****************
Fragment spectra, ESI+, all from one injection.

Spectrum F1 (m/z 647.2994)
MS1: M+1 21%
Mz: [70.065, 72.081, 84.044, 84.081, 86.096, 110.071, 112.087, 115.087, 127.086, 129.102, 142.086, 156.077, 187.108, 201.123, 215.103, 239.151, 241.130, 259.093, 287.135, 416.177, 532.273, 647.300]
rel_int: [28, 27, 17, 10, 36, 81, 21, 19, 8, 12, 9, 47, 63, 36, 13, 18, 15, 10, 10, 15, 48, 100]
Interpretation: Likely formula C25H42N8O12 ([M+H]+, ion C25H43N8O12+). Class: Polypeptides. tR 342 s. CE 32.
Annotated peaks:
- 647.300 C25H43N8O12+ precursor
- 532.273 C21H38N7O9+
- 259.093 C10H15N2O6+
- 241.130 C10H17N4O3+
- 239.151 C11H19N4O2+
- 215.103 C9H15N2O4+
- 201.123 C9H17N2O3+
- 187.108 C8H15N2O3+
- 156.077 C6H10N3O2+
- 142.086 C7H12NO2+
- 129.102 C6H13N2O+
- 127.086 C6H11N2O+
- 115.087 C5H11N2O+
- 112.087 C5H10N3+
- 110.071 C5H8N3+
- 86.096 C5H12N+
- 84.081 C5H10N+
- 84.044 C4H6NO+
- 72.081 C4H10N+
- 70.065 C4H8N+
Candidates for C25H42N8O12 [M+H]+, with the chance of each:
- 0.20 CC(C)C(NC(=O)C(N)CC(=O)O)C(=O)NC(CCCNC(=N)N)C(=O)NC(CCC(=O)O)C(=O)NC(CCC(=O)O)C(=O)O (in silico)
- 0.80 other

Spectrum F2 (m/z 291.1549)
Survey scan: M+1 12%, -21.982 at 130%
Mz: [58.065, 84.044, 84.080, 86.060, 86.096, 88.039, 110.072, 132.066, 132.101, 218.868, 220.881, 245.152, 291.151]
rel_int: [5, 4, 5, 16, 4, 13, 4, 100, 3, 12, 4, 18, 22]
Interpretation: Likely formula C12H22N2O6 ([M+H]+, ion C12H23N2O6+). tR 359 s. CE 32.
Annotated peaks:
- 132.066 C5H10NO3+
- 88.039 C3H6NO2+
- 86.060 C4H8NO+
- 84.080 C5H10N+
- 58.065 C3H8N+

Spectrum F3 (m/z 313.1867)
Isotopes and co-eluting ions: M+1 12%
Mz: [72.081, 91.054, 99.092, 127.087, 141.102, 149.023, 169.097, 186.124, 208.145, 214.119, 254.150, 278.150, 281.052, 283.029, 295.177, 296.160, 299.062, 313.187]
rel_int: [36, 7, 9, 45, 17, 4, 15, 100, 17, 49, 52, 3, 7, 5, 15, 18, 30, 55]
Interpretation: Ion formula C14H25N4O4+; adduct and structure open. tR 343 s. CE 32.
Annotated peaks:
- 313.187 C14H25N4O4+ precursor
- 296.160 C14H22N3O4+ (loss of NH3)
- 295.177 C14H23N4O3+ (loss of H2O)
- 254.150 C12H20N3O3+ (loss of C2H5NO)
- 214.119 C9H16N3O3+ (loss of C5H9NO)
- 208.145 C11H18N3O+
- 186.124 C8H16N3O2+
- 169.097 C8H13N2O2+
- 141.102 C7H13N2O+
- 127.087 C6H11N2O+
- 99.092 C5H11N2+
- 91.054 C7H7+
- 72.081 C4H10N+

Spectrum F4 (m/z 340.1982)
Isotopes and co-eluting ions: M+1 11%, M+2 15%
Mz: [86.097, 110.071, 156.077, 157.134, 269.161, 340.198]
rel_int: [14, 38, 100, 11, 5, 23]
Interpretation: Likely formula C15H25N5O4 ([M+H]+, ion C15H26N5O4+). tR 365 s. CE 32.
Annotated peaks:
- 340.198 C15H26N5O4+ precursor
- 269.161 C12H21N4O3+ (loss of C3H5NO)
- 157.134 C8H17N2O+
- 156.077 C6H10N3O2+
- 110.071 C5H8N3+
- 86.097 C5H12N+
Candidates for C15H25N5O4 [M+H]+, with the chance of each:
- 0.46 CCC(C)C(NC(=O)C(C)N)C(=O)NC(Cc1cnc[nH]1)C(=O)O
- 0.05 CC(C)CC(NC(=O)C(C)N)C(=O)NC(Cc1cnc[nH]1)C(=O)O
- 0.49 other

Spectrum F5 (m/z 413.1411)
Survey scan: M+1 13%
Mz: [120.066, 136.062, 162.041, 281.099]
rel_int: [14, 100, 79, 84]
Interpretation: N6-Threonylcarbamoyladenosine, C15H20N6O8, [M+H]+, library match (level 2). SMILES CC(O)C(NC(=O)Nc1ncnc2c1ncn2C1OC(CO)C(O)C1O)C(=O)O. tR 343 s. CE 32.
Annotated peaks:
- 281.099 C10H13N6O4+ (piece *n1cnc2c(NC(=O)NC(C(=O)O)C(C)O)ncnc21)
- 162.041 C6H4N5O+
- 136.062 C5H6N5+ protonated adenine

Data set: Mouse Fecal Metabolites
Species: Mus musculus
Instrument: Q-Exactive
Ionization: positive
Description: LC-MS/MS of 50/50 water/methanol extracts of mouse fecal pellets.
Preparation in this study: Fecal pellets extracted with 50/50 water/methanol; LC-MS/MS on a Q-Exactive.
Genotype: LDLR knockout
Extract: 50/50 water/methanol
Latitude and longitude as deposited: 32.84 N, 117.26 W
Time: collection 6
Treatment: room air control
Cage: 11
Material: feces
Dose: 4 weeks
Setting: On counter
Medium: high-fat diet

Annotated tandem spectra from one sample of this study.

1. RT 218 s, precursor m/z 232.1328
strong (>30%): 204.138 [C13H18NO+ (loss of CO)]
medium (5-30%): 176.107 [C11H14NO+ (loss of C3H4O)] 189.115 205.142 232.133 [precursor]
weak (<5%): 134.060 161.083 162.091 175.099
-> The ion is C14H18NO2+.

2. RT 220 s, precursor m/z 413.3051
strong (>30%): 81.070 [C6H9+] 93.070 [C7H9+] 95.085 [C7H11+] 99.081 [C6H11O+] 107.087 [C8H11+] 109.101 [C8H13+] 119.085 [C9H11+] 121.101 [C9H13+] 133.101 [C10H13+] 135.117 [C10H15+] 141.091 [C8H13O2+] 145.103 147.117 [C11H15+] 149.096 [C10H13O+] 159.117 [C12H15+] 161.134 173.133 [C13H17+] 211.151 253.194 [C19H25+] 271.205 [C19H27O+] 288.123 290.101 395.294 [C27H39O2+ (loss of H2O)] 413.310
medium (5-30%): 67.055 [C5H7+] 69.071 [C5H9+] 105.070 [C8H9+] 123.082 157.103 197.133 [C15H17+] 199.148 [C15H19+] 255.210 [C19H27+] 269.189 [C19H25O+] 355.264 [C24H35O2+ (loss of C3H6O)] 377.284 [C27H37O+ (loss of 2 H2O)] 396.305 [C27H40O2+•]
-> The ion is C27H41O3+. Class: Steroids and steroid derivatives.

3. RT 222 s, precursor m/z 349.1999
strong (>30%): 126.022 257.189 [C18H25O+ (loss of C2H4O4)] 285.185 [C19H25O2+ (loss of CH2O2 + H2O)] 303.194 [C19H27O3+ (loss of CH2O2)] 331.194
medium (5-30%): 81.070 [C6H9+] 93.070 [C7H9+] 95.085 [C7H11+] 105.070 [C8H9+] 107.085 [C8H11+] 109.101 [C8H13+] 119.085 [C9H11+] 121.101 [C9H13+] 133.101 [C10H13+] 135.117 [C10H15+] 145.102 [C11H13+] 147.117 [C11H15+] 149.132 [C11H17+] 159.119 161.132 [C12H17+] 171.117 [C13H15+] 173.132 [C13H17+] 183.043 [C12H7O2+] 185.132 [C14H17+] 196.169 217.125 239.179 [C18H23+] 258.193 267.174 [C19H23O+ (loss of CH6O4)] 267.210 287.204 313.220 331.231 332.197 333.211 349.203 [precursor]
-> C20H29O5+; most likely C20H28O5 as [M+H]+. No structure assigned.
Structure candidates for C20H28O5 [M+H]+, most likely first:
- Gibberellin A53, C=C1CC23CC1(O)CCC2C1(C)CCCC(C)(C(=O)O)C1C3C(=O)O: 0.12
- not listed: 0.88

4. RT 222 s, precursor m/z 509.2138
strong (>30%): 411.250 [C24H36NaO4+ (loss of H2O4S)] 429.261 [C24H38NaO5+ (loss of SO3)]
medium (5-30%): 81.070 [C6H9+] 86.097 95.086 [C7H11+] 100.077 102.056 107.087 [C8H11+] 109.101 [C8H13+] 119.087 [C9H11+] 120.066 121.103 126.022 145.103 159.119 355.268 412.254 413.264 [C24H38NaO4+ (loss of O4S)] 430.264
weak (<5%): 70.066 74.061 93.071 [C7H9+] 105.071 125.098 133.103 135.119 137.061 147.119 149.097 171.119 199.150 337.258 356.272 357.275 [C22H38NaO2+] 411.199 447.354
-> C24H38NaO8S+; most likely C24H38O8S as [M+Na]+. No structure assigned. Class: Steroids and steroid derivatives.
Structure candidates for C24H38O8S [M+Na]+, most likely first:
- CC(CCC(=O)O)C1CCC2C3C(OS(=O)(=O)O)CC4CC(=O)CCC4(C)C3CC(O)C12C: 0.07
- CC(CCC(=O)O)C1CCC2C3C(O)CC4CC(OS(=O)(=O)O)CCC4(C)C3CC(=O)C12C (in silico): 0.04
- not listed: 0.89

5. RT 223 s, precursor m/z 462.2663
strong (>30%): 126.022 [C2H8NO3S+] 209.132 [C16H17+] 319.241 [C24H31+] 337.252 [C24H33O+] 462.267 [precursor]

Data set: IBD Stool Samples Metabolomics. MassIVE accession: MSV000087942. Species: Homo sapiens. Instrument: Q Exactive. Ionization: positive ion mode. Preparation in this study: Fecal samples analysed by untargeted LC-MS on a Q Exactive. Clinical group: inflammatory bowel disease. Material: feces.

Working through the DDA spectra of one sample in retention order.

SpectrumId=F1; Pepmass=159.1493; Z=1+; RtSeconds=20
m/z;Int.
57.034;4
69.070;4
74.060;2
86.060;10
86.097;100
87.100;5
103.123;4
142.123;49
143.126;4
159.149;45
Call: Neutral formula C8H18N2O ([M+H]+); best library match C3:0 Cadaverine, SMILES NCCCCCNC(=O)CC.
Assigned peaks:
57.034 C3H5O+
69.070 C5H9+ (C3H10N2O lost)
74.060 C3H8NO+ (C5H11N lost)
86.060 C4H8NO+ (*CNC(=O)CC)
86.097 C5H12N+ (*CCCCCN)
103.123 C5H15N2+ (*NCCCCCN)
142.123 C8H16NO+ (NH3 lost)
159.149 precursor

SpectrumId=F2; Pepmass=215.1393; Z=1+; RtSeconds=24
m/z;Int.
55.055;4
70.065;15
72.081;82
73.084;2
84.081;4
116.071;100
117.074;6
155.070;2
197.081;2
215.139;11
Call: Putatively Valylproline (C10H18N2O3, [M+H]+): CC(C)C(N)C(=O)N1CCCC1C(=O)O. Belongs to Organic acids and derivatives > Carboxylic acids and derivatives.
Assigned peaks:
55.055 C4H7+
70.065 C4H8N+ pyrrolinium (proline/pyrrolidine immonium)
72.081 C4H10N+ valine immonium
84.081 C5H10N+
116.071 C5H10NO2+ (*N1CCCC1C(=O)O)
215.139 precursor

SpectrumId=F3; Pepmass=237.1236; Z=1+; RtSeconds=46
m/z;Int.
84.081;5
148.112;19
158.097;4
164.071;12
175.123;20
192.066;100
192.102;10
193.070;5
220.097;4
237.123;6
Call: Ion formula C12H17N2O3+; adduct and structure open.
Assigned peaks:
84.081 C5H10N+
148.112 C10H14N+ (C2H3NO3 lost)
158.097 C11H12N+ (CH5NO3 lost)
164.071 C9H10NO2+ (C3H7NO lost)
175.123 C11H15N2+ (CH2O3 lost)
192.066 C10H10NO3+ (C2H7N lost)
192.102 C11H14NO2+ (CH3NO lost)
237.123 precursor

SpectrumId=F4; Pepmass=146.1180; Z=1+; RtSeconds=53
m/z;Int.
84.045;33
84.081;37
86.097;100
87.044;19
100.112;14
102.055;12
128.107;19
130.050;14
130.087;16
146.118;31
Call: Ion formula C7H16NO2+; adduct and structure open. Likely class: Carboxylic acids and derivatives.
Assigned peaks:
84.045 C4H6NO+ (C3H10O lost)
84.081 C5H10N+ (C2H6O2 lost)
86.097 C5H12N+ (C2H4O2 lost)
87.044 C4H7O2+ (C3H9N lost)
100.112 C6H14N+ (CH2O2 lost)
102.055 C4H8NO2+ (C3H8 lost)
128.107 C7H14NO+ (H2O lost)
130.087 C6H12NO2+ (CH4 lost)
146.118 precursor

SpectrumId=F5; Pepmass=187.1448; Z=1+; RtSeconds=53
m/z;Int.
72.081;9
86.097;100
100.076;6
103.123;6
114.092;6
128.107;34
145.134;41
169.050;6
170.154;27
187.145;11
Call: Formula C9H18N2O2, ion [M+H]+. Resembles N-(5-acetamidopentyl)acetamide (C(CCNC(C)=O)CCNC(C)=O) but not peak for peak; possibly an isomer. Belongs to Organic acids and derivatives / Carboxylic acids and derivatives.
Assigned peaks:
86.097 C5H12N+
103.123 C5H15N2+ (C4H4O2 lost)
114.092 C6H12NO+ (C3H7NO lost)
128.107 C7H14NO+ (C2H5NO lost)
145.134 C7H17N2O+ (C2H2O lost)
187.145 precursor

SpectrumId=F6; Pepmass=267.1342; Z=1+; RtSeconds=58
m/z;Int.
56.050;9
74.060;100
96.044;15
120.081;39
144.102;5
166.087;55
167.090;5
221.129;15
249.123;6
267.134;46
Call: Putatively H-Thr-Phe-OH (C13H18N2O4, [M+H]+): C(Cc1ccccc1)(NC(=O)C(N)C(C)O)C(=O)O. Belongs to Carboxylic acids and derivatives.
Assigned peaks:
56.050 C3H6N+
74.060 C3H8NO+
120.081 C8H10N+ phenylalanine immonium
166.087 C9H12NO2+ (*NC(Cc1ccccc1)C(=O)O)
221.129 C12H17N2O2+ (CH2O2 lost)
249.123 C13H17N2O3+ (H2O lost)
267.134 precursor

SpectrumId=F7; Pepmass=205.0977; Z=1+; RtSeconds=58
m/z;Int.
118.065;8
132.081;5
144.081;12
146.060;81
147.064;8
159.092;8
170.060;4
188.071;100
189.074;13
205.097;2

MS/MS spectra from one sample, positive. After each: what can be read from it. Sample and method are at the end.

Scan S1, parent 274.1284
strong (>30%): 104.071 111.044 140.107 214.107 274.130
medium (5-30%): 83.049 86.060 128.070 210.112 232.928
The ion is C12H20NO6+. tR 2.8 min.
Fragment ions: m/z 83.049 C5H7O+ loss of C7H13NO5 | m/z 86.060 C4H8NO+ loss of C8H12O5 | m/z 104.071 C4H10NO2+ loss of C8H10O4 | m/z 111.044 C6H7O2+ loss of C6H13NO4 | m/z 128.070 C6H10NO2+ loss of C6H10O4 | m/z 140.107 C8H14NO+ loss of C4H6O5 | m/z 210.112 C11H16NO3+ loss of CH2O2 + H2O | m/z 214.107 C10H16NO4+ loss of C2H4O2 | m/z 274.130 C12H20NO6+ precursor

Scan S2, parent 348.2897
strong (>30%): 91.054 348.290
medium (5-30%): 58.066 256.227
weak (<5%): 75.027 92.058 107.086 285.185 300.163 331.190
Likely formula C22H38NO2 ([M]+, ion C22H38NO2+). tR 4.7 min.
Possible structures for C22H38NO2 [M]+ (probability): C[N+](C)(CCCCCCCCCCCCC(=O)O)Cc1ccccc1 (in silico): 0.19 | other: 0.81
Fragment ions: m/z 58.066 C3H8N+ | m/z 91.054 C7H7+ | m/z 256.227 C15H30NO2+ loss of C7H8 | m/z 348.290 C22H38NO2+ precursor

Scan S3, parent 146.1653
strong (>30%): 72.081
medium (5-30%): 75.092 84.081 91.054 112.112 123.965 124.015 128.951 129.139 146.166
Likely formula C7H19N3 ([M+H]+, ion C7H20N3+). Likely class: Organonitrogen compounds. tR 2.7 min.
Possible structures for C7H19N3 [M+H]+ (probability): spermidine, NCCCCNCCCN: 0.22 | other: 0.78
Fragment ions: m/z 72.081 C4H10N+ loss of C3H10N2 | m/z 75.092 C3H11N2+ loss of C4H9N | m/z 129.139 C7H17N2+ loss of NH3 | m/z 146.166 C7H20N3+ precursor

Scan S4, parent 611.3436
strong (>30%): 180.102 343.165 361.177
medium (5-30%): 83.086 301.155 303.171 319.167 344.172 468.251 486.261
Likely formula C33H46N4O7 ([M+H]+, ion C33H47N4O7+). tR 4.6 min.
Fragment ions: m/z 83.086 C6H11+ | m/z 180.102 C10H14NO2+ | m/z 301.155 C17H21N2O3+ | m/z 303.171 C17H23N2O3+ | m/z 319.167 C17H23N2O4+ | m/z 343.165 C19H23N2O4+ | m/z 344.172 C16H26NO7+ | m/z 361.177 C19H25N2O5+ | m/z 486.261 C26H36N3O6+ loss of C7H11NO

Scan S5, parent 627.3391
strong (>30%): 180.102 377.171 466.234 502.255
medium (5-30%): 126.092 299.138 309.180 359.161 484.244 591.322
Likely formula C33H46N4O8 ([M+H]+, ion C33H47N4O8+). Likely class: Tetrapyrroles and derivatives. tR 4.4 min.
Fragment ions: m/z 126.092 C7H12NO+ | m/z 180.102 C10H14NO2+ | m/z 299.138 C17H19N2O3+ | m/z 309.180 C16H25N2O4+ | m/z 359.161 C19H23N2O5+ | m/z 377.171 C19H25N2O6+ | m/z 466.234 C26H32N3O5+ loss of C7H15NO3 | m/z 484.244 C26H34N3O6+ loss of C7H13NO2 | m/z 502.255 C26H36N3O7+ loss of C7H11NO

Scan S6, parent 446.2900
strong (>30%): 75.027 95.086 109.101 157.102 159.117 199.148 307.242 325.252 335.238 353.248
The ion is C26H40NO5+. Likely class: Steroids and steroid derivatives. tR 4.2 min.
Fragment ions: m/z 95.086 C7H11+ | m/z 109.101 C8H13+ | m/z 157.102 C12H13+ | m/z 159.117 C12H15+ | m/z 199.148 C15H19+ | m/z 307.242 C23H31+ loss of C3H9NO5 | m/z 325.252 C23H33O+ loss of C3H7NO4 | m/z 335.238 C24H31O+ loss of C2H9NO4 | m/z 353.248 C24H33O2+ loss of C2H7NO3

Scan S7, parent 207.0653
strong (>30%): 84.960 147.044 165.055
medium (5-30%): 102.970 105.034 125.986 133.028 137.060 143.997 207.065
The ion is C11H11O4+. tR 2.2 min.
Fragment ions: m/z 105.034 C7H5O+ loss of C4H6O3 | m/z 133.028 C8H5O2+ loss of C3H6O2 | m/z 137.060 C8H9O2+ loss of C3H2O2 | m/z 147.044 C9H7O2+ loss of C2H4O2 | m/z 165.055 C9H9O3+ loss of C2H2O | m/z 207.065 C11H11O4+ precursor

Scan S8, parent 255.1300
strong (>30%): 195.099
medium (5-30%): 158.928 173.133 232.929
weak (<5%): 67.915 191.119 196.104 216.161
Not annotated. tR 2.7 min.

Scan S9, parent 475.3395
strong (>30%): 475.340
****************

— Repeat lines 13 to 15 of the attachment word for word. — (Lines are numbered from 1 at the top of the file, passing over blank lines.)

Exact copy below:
- 215.103 C9H15N2O4+
- 201.123 C9H17N2O3+
- 187.108 C8H15N2O3+